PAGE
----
Mr Trump fuelled the flames of those saying her husband was a “secret Muslim” born in Kenya, where his father is from, and not really an American citizen, for several years of his presidency.
“The whole [birther] thing was crazy and mean-spirited, of course, its underlying bigotry and xenophobia hardly concealed. But it was also dangerous, deliberately meant to stir up the wingnuts and kooks,” Ms Obama writes in her forthcoming memoir, Becoming.
Ms Obama has been mum on criticising the president openly, often saying as she did during the 2016 campaign: “When they go low, we go high.”
But, Mr Trump’s continuous attacks on her husband, minorities, immigrants, and other people seem to have pushed the former legal professor.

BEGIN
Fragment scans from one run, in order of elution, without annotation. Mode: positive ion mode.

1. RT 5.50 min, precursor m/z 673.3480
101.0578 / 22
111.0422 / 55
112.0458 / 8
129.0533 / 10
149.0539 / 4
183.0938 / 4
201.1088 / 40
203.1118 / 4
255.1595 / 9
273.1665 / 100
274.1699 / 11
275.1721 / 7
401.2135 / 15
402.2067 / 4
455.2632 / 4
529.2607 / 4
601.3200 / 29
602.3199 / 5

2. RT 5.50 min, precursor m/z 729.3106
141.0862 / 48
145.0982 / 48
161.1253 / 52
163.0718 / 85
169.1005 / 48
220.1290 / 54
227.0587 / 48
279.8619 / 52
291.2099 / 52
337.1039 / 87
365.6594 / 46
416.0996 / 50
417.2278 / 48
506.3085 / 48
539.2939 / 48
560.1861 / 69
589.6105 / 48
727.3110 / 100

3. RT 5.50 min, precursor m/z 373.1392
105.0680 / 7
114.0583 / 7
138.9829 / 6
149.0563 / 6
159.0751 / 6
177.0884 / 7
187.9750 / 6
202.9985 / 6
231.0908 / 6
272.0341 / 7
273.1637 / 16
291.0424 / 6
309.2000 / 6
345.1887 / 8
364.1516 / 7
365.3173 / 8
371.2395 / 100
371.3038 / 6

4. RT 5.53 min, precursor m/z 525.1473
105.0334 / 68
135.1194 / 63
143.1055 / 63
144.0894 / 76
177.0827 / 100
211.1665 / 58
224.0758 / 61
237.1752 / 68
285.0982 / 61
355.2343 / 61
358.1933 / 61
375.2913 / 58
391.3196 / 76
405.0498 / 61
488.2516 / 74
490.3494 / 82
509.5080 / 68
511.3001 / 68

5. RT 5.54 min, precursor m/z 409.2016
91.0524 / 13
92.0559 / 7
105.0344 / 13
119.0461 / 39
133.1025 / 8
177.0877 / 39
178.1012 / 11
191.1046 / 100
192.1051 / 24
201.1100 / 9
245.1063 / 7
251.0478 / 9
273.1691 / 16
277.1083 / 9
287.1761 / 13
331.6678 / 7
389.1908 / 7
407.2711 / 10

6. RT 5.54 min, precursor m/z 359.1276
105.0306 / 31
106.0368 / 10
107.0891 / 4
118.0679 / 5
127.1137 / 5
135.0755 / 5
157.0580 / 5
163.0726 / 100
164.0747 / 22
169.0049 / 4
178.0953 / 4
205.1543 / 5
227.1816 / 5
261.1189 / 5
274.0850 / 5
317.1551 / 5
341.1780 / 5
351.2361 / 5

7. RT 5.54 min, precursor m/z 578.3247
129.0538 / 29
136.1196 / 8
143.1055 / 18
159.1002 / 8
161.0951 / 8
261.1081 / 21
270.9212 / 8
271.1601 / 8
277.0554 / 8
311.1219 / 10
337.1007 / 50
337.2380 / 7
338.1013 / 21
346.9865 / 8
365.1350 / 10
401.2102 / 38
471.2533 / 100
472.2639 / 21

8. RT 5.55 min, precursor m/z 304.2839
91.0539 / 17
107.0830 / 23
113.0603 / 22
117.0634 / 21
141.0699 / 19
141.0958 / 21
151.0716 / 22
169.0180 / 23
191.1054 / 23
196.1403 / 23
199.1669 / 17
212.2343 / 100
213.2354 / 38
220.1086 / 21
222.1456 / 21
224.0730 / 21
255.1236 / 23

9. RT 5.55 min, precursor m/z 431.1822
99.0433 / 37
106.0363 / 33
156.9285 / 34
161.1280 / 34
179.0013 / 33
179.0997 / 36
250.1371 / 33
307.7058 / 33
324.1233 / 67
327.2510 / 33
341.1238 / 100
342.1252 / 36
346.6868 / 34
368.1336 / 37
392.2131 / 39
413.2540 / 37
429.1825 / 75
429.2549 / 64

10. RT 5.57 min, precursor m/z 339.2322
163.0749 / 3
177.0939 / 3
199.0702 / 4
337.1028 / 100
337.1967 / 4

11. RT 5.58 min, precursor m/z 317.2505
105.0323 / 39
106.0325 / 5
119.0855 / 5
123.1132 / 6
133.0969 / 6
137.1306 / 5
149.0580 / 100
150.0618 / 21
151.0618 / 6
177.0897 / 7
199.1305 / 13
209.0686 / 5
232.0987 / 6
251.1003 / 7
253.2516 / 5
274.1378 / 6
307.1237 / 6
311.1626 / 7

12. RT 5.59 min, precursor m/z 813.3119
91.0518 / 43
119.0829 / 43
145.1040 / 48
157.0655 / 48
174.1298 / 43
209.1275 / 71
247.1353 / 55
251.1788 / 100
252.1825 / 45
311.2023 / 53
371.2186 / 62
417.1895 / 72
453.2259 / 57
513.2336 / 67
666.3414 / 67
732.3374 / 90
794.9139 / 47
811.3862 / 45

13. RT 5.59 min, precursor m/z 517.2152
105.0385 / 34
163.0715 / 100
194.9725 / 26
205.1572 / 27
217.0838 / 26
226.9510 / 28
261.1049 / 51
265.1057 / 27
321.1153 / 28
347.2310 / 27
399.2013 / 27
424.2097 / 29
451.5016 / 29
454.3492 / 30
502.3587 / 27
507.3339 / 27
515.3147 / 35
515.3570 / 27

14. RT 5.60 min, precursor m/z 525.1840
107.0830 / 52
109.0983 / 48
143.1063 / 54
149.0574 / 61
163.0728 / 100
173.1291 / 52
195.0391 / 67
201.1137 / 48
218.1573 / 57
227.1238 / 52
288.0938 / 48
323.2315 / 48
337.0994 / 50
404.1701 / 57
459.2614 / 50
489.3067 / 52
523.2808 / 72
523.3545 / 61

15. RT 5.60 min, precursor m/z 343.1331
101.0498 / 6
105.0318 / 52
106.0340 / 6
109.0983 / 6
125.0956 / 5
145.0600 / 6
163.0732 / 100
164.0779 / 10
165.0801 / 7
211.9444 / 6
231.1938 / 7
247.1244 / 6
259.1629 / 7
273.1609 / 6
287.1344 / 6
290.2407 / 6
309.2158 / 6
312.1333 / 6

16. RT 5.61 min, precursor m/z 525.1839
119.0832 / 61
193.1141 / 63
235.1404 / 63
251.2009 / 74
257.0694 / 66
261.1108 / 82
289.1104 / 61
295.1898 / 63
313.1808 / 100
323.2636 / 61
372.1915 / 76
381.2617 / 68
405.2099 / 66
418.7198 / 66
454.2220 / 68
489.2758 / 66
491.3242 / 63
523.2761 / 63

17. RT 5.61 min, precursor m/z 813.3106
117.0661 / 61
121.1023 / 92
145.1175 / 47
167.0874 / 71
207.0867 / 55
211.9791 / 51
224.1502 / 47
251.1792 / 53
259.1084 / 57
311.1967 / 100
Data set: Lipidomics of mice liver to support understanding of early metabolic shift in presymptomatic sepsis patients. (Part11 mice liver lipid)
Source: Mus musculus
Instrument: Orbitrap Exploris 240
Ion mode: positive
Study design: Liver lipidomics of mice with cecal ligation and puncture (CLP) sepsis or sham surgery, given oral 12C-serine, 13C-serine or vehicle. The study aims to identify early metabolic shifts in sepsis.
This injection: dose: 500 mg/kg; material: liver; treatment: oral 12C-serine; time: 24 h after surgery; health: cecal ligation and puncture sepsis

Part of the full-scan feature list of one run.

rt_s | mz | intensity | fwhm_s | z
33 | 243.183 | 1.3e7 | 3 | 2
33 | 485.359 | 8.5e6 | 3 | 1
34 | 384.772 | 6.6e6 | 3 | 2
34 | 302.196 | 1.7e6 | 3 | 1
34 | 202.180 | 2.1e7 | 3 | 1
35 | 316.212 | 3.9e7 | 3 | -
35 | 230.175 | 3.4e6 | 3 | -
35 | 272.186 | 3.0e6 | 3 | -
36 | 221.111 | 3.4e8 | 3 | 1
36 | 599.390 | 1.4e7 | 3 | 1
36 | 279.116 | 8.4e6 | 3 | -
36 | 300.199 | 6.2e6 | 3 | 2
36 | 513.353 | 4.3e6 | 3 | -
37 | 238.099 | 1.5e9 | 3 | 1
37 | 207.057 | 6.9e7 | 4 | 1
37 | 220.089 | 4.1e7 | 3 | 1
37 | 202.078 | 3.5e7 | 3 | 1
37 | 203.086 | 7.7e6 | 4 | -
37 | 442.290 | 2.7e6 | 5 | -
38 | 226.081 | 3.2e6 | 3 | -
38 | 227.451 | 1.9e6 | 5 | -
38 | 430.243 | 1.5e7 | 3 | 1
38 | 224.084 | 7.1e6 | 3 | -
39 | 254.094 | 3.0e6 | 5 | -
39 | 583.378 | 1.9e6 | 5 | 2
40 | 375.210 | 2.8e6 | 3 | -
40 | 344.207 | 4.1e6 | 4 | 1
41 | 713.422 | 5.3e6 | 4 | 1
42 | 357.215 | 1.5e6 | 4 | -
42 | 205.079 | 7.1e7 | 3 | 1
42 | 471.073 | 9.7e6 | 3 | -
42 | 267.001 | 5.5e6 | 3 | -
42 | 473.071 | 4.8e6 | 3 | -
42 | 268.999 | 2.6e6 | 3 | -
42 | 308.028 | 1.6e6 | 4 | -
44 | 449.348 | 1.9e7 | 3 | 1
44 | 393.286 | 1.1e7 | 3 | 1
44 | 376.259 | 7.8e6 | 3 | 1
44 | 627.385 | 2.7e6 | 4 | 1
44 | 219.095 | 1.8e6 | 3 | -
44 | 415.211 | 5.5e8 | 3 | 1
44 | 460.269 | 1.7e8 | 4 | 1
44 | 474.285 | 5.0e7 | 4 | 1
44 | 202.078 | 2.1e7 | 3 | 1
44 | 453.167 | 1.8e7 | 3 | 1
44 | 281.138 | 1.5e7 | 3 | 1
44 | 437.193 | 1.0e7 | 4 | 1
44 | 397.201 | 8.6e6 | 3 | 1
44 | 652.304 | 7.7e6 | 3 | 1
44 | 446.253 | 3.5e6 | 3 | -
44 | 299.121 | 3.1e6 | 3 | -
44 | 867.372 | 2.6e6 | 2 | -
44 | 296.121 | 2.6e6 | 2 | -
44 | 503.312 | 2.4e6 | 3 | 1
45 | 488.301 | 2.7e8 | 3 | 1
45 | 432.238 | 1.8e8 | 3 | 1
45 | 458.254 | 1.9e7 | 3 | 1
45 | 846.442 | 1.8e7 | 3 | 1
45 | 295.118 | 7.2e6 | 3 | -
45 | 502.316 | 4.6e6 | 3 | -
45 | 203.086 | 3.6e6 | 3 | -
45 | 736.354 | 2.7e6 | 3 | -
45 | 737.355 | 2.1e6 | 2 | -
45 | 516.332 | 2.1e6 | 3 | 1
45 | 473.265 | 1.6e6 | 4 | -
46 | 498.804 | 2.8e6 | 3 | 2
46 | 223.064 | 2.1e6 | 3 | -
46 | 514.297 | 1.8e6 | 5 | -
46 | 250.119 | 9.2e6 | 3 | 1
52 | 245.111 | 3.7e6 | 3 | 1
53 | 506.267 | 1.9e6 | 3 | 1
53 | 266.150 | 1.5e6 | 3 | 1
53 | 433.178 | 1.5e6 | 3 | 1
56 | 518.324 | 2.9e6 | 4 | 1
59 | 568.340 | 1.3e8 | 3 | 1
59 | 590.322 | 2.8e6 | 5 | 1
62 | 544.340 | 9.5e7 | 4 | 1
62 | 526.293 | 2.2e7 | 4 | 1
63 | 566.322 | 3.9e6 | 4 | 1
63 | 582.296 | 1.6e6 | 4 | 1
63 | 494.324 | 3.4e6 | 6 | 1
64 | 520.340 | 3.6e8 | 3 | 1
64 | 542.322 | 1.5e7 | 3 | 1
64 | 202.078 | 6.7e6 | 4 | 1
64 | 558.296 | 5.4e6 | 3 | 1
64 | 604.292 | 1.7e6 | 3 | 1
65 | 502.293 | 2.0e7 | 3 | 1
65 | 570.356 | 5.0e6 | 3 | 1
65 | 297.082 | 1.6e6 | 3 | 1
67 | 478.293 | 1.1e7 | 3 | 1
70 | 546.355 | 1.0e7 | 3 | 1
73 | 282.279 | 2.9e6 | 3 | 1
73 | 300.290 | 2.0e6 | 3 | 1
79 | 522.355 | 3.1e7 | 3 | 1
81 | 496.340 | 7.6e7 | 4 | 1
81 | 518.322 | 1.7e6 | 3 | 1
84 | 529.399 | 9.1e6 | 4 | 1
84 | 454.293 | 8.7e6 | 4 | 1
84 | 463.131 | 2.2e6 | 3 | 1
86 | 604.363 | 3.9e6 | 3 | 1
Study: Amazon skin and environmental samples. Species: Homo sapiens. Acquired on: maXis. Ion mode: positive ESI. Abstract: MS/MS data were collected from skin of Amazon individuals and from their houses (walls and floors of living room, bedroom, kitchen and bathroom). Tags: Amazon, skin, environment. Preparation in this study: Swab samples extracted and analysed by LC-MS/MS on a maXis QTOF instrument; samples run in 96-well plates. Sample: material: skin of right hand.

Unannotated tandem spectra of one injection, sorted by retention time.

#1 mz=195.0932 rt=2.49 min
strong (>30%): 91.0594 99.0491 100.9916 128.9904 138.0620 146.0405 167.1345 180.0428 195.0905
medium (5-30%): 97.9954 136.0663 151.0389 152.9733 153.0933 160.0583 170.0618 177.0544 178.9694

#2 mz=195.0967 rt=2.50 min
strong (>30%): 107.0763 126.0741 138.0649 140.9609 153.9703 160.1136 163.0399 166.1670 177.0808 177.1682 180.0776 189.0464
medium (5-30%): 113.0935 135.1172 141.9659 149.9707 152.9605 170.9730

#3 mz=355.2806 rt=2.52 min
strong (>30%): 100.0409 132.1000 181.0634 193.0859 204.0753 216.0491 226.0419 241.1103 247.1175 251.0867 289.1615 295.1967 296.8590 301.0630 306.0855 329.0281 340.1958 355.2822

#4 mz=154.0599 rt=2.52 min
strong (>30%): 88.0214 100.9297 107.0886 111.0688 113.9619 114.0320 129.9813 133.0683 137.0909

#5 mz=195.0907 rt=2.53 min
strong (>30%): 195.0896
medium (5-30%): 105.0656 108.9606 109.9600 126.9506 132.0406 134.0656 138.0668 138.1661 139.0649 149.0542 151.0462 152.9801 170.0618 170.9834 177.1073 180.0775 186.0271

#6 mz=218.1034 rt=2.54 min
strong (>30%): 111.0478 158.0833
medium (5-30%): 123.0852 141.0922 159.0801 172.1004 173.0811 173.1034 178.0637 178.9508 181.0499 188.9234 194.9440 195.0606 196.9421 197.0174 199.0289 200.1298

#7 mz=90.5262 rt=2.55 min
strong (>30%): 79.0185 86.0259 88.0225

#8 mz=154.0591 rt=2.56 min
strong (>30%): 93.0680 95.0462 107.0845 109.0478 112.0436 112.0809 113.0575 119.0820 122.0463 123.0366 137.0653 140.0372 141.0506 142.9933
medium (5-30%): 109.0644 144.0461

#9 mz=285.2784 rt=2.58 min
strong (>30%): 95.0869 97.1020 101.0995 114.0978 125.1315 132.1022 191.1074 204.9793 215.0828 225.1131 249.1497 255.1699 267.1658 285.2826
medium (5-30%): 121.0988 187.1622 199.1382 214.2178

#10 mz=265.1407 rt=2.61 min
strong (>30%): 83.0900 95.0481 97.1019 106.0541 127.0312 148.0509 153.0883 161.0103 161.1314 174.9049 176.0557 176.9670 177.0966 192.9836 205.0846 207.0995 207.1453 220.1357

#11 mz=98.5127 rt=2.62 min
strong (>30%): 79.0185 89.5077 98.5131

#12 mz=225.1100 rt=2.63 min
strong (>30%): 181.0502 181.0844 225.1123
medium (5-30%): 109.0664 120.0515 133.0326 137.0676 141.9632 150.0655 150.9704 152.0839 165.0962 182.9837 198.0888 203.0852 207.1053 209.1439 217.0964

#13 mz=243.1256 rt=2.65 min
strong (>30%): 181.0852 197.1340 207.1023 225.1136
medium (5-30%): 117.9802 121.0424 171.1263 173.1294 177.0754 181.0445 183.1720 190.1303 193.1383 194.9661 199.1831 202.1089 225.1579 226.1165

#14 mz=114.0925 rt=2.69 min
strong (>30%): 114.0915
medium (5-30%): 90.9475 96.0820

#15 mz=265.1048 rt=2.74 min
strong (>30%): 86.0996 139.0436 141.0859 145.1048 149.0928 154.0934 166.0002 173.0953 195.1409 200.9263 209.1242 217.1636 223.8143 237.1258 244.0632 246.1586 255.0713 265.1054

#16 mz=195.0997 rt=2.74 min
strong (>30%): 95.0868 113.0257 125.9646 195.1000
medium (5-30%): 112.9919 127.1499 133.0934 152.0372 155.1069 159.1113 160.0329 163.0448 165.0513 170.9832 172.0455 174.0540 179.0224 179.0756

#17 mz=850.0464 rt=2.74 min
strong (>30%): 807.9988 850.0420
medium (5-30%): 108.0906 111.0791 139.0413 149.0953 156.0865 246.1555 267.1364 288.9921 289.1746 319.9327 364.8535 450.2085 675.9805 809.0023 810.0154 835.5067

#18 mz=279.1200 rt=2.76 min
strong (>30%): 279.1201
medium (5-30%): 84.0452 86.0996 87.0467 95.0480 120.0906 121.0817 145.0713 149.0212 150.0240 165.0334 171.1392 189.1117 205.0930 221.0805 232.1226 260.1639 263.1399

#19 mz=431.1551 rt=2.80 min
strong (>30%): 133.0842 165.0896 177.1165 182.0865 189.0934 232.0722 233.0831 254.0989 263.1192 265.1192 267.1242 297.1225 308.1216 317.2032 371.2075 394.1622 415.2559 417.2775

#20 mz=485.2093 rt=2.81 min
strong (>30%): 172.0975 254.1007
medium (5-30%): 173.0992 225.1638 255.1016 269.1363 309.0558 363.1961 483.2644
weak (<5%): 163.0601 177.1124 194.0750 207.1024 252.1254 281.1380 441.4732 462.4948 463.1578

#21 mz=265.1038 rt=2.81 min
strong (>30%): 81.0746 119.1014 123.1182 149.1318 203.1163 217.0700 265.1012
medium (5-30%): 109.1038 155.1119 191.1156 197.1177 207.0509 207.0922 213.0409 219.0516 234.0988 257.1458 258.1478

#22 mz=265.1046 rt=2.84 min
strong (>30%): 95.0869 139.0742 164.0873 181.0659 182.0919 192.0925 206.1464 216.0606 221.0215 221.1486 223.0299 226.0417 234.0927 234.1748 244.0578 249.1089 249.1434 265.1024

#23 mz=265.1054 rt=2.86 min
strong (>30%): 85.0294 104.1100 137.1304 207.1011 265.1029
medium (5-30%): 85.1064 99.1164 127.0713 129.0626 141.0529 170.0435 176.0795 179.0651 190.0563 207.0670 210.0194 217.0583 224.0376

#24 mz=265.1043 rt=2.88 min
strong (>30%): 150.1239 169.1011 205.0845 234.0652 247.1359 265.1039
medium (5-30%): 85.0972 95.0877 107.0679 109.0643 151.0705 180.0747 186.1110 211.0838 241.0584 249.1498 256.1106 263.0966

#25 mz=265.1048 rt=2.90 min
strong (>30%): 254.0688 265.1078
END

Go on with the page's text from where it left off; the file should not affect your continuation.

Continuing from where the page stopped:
“What if someone with an unstable mind loaded a gun and drove to Washington? What if that person went looking for our girls? Donald Trump, with his loud and reckless innuendos, was putting my family’s safety at risk. And for this I’d never forgive him,” she adds, in excerpts that have emerged.
The conspiracy theory first surfaced in 2008 but Mr Trump began stirring it up again in 2011 when Mr Obama began running for re-election.
Mr Trump said that year on the Today programme: “I would like to have him show his birth certificate, and can I be honest with you, I hope he can. Because if he can’t, if he can’t, if he wasn’t born in this country, which is a real possibility ... then he has pulled one of the great cons in the history of politics.”
Eventually, towards the end of his run for president in 2016, he admitted he thought Mr Obama was born in the US but never accepted responsibility for his previous actions.
Ms Obama’s book reveals more about her personal life as well, including that she and her husband went through marriage counselling when they needed it and that her daughters, Sasha and Malia, were both conceived through in vitro fertilization.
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